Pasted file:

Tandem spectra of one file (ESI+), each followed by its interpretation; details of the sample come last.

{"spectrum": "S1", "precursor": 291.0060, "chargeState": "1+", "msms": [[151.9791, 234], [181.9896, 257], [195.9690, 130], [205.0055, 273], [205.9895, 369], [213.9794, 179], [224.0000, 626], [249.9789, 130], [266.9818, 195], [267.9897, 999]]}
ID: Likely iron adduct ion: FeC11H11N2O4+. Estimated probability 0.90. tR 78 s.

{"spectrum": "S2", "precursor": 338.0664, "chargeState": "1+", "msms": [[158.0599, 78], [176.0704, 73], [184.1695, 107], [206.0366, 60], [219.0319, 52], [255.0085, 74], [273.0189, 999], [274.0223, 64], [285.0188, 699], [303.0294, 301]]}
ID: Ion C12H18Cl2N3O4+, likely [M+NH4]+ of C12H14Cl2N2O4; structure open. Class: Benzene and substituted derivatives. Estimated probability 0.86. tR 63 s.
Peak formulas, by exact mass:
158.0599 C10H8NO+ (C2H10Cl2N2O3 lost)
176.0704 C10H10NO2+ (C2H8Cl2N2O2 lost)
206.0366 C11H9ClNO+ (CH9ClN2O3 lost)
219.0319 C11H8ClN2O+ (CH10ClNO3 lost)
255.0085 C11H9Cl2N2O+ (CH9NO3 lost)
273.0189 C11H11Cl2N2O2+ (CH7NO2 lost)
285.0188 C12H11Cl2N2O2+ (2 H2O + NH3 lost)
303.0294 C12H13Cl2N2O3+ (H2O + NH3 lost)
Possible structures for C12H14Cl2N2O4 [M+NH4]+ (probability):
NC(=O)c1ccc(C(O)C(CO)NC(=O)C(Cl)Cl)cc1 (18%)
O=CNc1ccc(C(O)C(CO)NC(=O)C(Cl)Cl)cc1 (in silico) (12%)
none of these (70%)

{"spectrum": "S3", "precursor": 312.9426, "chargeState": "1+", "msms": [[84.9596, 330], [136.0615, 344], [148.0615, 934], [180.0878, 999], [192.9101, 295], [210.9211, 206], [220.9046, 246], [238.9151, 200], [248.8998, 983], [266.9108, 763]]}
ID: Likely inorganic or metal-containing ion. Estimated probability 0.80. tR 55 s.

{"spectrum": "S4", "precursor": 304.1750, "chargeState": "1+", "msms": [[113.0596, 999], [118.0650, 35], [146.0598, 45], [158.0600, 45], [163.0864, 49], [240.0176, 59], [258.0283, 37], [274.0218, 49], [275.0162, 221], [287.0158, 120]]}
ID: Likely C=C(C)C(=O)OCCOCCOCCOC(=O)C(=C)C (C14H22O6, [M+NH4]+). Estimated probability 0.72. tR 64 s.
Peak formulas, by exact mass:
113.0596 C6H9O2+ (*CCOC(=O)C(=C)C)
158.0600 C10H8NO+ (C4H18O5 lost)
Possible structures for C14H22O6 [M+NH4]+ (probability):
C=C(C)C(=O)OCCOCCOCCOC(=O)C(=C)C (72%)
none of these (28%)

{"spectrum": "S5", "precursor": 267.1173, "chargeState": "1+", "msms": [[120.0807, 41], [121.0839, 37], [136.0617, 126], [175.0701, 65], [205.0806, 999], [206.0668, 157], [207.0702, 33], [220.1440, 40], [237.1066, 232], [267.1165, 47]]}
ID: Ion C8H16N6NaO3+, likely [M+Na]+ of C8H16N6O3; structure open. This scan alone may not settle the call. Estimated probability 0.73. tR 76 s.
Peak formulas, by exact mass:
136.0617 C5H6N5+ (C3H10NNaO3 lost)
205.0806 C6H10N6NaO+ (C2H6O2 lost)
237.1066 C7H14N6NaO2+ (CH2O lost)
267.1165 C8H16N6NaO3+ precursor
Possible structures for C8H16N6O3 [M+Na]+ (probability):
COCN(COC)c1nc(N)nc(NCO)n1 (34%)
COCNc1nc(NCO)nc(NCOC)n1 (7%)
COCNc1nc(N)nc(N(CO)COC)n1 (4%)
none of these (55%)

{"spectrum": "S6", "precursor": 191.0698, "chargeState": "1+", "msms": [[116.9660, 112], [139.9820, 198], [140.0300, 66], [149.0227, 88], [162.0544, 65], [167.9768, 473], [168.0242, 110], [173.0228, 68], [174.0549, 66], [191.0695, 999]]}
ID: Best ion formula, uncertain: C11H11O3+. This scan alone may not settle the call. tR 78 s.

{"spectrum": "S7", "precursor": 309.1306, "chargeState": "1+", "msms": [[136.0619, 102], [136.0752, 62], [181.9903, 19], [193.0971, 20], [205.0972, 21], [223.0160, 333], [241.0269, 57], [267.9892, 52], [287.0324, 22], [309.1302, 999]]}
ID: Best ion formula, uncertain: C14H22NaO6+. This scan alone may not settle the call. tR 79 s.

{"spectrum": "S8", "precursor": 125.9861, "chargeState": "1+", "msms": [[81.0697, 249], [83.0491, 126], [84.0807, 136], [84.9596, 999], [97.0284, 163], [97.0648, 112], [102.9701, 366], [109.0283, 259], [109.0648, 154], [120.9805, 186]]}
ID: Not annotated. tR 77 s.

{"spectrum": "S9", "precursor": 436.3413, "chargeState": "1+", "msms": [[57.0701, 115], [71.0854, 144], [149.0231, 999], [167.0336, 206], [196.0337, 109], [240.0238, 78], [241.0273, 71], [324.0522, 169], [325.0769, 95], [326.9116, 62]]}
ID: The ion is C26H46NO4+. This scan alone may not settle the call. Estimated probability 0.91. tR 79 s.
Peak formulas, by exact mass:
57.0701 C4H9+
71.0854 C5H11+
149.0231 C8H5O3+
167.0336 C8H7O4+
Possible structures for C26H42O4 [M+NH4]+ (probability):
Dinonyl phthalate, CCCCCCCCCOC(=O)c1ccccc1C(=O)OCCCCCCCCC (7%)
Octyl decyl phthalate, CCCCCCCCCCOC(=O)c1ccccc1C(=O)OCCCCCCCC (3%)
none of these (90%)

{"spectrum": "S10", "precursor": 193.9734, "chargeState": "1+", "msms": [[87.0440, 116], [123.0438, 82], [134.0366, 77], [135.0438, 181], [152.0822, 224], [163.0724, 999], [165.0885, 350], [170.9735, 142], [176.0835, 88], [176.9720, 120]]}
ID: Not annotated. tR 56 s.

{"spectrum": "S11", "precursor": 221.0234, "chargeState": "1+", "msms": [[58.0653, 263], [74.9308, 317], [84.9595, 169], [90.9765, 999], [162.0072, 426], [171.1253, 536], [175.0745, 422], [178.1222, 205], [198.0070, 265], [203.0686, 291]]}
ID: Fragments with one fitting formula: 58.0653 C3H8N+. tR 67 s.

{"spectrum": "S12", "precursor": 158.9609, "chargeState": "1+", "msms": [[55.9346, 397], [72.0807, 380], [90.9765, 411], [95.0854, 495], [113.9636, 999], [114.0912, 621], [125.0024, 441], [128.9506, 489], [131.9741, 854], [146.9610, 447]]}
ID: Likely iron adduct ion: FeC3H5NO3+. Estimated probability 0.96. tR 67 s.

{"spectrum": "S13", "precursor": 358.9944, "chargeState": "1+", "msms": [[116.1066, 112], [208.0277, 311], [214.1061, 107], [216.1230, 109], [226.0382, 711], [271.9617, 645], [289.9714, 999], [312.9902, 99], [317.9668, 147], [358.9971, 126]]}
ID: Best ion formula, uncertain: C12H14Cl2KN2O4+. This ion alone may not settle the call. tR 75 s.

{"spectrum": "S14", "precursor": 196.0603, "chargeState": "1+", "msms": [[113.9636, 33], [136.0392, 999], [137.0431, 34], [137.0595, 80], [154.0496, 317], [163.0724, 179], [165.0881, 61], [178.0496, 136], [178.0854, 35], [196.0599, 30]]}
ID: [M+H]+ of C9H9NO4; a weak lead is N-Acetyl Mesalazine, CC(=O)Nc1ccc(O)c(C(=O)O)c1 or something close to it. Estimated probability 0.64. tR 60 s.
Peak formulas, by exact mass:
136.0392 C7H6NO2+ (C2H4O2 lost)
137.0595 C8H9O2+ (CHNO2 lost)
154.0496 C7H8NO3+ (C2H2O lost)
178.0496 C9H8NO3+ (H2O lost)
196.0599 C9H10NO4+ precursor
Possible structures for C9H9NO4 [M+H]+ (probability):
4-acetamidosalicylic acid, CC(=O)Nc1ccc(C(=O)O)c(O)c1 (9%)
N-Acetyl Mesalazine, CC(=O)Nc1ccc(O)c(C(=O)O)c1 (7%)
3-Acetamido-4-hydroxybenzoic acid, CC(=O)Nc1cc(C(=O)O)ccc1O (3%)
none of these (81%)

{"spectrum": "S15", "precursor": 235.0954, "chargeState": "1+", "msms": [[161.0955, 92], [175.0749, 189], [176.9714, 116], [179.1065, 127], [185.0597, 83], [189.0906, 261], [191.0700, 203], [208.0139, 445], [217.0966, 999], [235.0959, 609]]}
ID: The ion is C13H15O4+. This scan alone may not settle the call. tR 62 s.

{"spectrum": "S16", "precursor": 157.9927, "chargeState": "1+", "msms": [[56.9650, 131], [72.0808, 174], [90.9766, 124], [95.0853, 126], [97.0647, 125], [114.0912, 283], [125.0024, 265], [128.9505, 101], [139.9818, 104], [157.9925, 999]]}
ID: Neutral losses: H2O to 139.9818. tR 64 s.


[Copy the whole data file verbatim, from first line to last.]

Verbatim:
Tandem spectra of one file (ESI+), each followed by its interpretation; details of the sample come last.

{"spectrum": "S1", "precursor": 291.0060, "chargeState": "1+", "msms": [[151.9791, 234], [181.9896, 257], [195.9690, 130], [205.0055, 273], [205.9895, 369], [213.9794, 179], [224.0000, 626], [249.9789, 130], [266.9818, 195], [267.9897, 999]]}
ID: Likely iron adduct ion: FeC11H11N2O4+. Estimated probability 0.90. tR 78 s.

{"spectrum": "S2", "precursor": 338.0664, "chargeState": "1+", "msms": [[158.0599, 78], [176.0704, 73], [184.1695, 107], [206.0366, 60], [219.0319, 52], [255.0085, 74], [273.0189, 999], [274.0223, 64], [285.0188, 699], [303.0294, 301]]}
ID: Ion C12H18Cl2N3O4+, likely [M+NH4]+ of C12H14Cl2N2O4; structure open. Class: Benzene and substituted derivatives. Estimated probability 0.86. tR 63 s.
Peak formulas, by exact mass:
158.0599 C10H8NO+ (C2H10Cl2N2O3 lost)
176.0704 C10H10NO2+ (C2H8Cl2N2O2 lost)
206.0366 C11H9ClNO+ (CH9ClN2O3 lost)
219.0319 C11H8ClN2O+ (CH10ClNO3 lost)
255.0085 C11H9Cl2N2O+ (CH9NO3 lost)
273.0189 C11H11Cl2N2O2+ (CH7NO2 lost)
285.0188 C12H11Cl2N2O2+ (2 H2O + NH3 lost)
303.0294 C12H13Cl2N2O3+ (H2O + NH3 lost)
Possible structures for C12H14Cl2N2O4 [M+NH4]+ (probability):
NC(=O)c1ccc(C(O)C(CO)NC(=O)C(Cl)Cl)cc1 (18%)
O=CNc1ccc(C(O)C(CO)NC(=O)C(Cl)Cl)cc1 (in silico) (12%)
none of these (70%)

{"spectrum": "S3", "precursor": 312.9426, "chargeState": "1+", "msms": [[84.9596, 330], [136.0615, 344], [148.0615, 934], [180.0878, 999], [192.9101, 295], [210.9211, 206], [220.9046, 246], [238.9151, 200], [248.8998, 983], [266.9108, 763]]}
ID: Likely inorganic or metal-containing ion. Estimated probability 0.80. tR 55 s.

{"spectrum": "S4", "precursor": 304.1750, "chargeState": "1+", "msms": [[113.0596, 999], [118.0650, 35], [146.0598, 45], [158.0600, 45], [163.0864, 49], [240.0176, 59], [258.0283, 37], [274.0218, 49], [275.0162, 221], [287.0158, 120]]}
ID: Likely C=C(C)C(=O)OCCOCCOCCOC(=O)C(=C)C (C14H22O6, [M+NH4]+). Estimated probability 0.72. tR 64 s.
Peak formulas, by exact mass:
113.0596 C6H9O2+ (*CCOC(=O)C(=C)C)
158.0600 C10H8NO+ (C4H18O5 lost)
Possible structures for C14H22O6 [M+NH4]+ (probability):
C=C(C)C(=O)OCCOCCOCCOC(=O)C(=C)C (72%)
none of these (28%)

{"spectrum": "S5", "precursor": 267.1173, "chargeState": "1+", "msms": [[120.0807, 41], [121.0839, 37], [136.0617, 126], [175.0701, 65], [205.0806, 999], [206.0668, 157], [207.0702, 33], [220.1440, 40], [237.1066, 232], [267.1165, 47]]}
ID: Ion C8H16N6NaO3+, likely [M+Na]+ of C8H16N6O3; structure open. This scan alone may not settle the call. Estimated probability 0.73. tR 76 s.
Peak formulas, by exact mass:
136.0617 C5H6N5+ (C3H10NNaO3 lost)
205.0806 C6H10N6NaO+ (C2H6O2 lost)
237.1066 C7H14N6NaO2+ (CH2O lost)
267.1165 C8H16N6NaO3+ precursor
Possible structures for C8H16N6O3 [M+Na]+ (probability):
COCN(COC)c1nc(N)nc(NCO)n1 (34%)
COCNc1nc(NCO)nc(NCOC)n1 (7%)
COCNc1nc(N)nc(N(CO)COC)n1 (4%)
none of these (55%)

{"spectrum": "S6", "precursor": 191.0698, "chargeState": "1+", "msms": [[116.9660, 112], [139.9820, 198], [140.0300, 66], [149.0227, 88], [162.0544, 65], [167.9768, 473], [168.0242, 110], [173.0228, 68], [174.0549, 66], [191.0695, 999]]}
ID: Best ion formula, uncertain: C11H11O3+. This scan alone may not settle the call. tR 78 s.

{"spectrum": "S7", "precursor": 309.1306, "chargeState": "1+", "msms": [[136.0619, 102], [136.0752, 62], [181.9903, 19], [193.0971, 20], [205.0972, 21], [223.0160, 333], [241.0269, 57], [267.9892, 52], [287.0324, 22], [309.1302, 999]]}
ID: Best ion formula, uncertain: C14H22NaO6+. This scan alone may not settle the call. tR 79 s.

{"spectrum": "S8", "precursor": 125.9861, "chargeState": "1+", "msms": [[81.0697, 249], [83.0491, 126], [84.0807, 136], [84.9596, 999], [97.0284, 163], [97.0648, 112], [102.9701, 366], [109.0283, 259], [109.0648, 154], [120.9805, 186]]}
ID: Not annotated. tR 77 s.

{"spectrum": "S9", "precursor": 436.3413, "chargeState": "1+", "msms": [[57.0701, 115], [71.0854, 144], [149.0231, 999], [167.0336, 206], [196.0337, 109], [240.0238, 78], [241.0273, 71], [324.0522, 169], [325.0769, 95], [326.9116, 62]]}
ID: The ion is C26H46NO4+. This scan alone may not settle the call. Estimated probability 0.91. tR 79 s.
Peak formulas, by exact mass:
57.0701 C4H9+
71.0854 C5H11+
149.0231 C8H5O3+
167.0336 C8H7O4+
Possible structures for C26H42O4 [M+NH4]+ (probability):
Dinonyl phthalate, CCCCCCCCCOC(=O)c1ccccc1C(=O)OCCCCCCCCC (7%)
Octyl decyl phthalate, CCCCCCCCCCOC(=O)c1ccccc1C(=O)OCCCCCCCC (3%)
none of these (90%)

{"spectrum": "S10", "precursor": 193.9734, "chargeState": "1+", "msms": [[87.0440, 116], [123.0438, 82], [134.0366, 77], [135.0438, 181], [152.0822, 224], [163.0724, 999], [165.0885, 350], [170.9735, 142], [176.0835, 88], [176.9720, 120]]}
ID: Not annotated. tR 56 s.

{"spectrum": "S11", "precursor": 221.0234, "chargeState": "1+", "msms": [[58.0653, 263], [74.9308, 317], [84.9595, 169], [90.9765, 999], [162.0072, 426], [171.1253, 536], [175.0745, 422], [178.1222, 205], [198.0070, 265], [203.0686, 291]]}
ID: Fragments with one fitting formula: 58.0653 C3H8N+. tR 67 s.

{"spectrum": "S12", "precursor": 158.9609, "chargeState": "1+", "msms": [[55.9346, 397], [72.0807, 380], [90.9765, 411], [95.0854, 495], [113.9636, 999], [114.0912, 621], [125.0024, 441], [128.9506, 489], [131.9741, 854], [146.9610, 447]]}
ID: Likely iron adduct ion: FeC3H5NO3+. Estimated probability 0.96. tR 67 s.

{"spectrum": "S13", "precursor": 358.9944, "chargeState": "1+", "msms": [[116.1066, 112], [208.0277, 311], [214.1061, 107], [216.1230, 109], [226.0382, 711], [271.9617, 645], [289.9714, 999], [312.9902, 99], [317.9668, 147], [358.9971, 126]]}
ID: Best ion formula, uncertain: C12H14Cl2KN2O4+. This ion alone may not settle the call. tR 75 s.

{"spectrum": "S14", "precursor": 196.0603, "chargeState": "1+", "msms": [[113.9636, 33], [136.0392, 999], [137.0431, 34], [137.0595, 80], [154.0496, 317], [163.0724, 179], [165.0881, 61], [178.0496, 136], [178.0854, 35], [196.0599, 30]]}
ID: [M+H]+ of C9H9NO4; a weak lead is N-Acetyl Mesalazine, CC(=O)Nc1ccc(O)c(C(=O)O)c1 or something close to it. Estimated probability 0.64. tR 60 s.
Peak formulas, by exact mass:
136.0392 C7H6NO2+ (C2H4O2 lost)
137.0595 C8H9O2+ (CHNO2 lost)
154.0496 C7H8NO3+ (C2H2O lost)
178.0496 C9H8NO3+ (H2O lost)
196.0599 C9H10NO4+ precursor
Possible structures for C9H9NO4 [M+H]+ (probability):
4-acetamidosalicylic acid, CC(=O)Nc1ccc(C(=O)O)c(O)c1 (9%)
N-Acetyl Mesalazine, CC(=O)Nc1ccc(O)c(C(=O)O)c1 (7%)
3-Acetamido-4-hydroxybenzoic acid, CC(=O)Nc1cc(C(=O)O)ccc1O (3%)
none of these (81%)

{"spectrum": "S15", "precursor": 235.0954, "chargeState": "1+", "msms": [[161.0955, 92], [175.0749, 189], [176.9714, 116], [179.1065, 127], [185.0597, 83], [189.0906, 261], [191.0700, 203], [208.0139, 445], [217.0966, 999], [235.0959, 609]]}
ID: The ion is C13H15O4+. This scan alone may not settle the call. tR 62 s.

{"spectrum": "S16", "precursor": 157.9927, "chargeState": "1+", "msms": [[56.9650, 131], [72.0808, 174], [90.9766, 124], [95.0853, 126], [97.0647, 125], [114.0912, 283], [125.0024, 265], [128.9505, 101], [139.9818, 104], [157.9925, 999]]}
ID: Neutral losses: H2O to 139.9818. tR 64 s.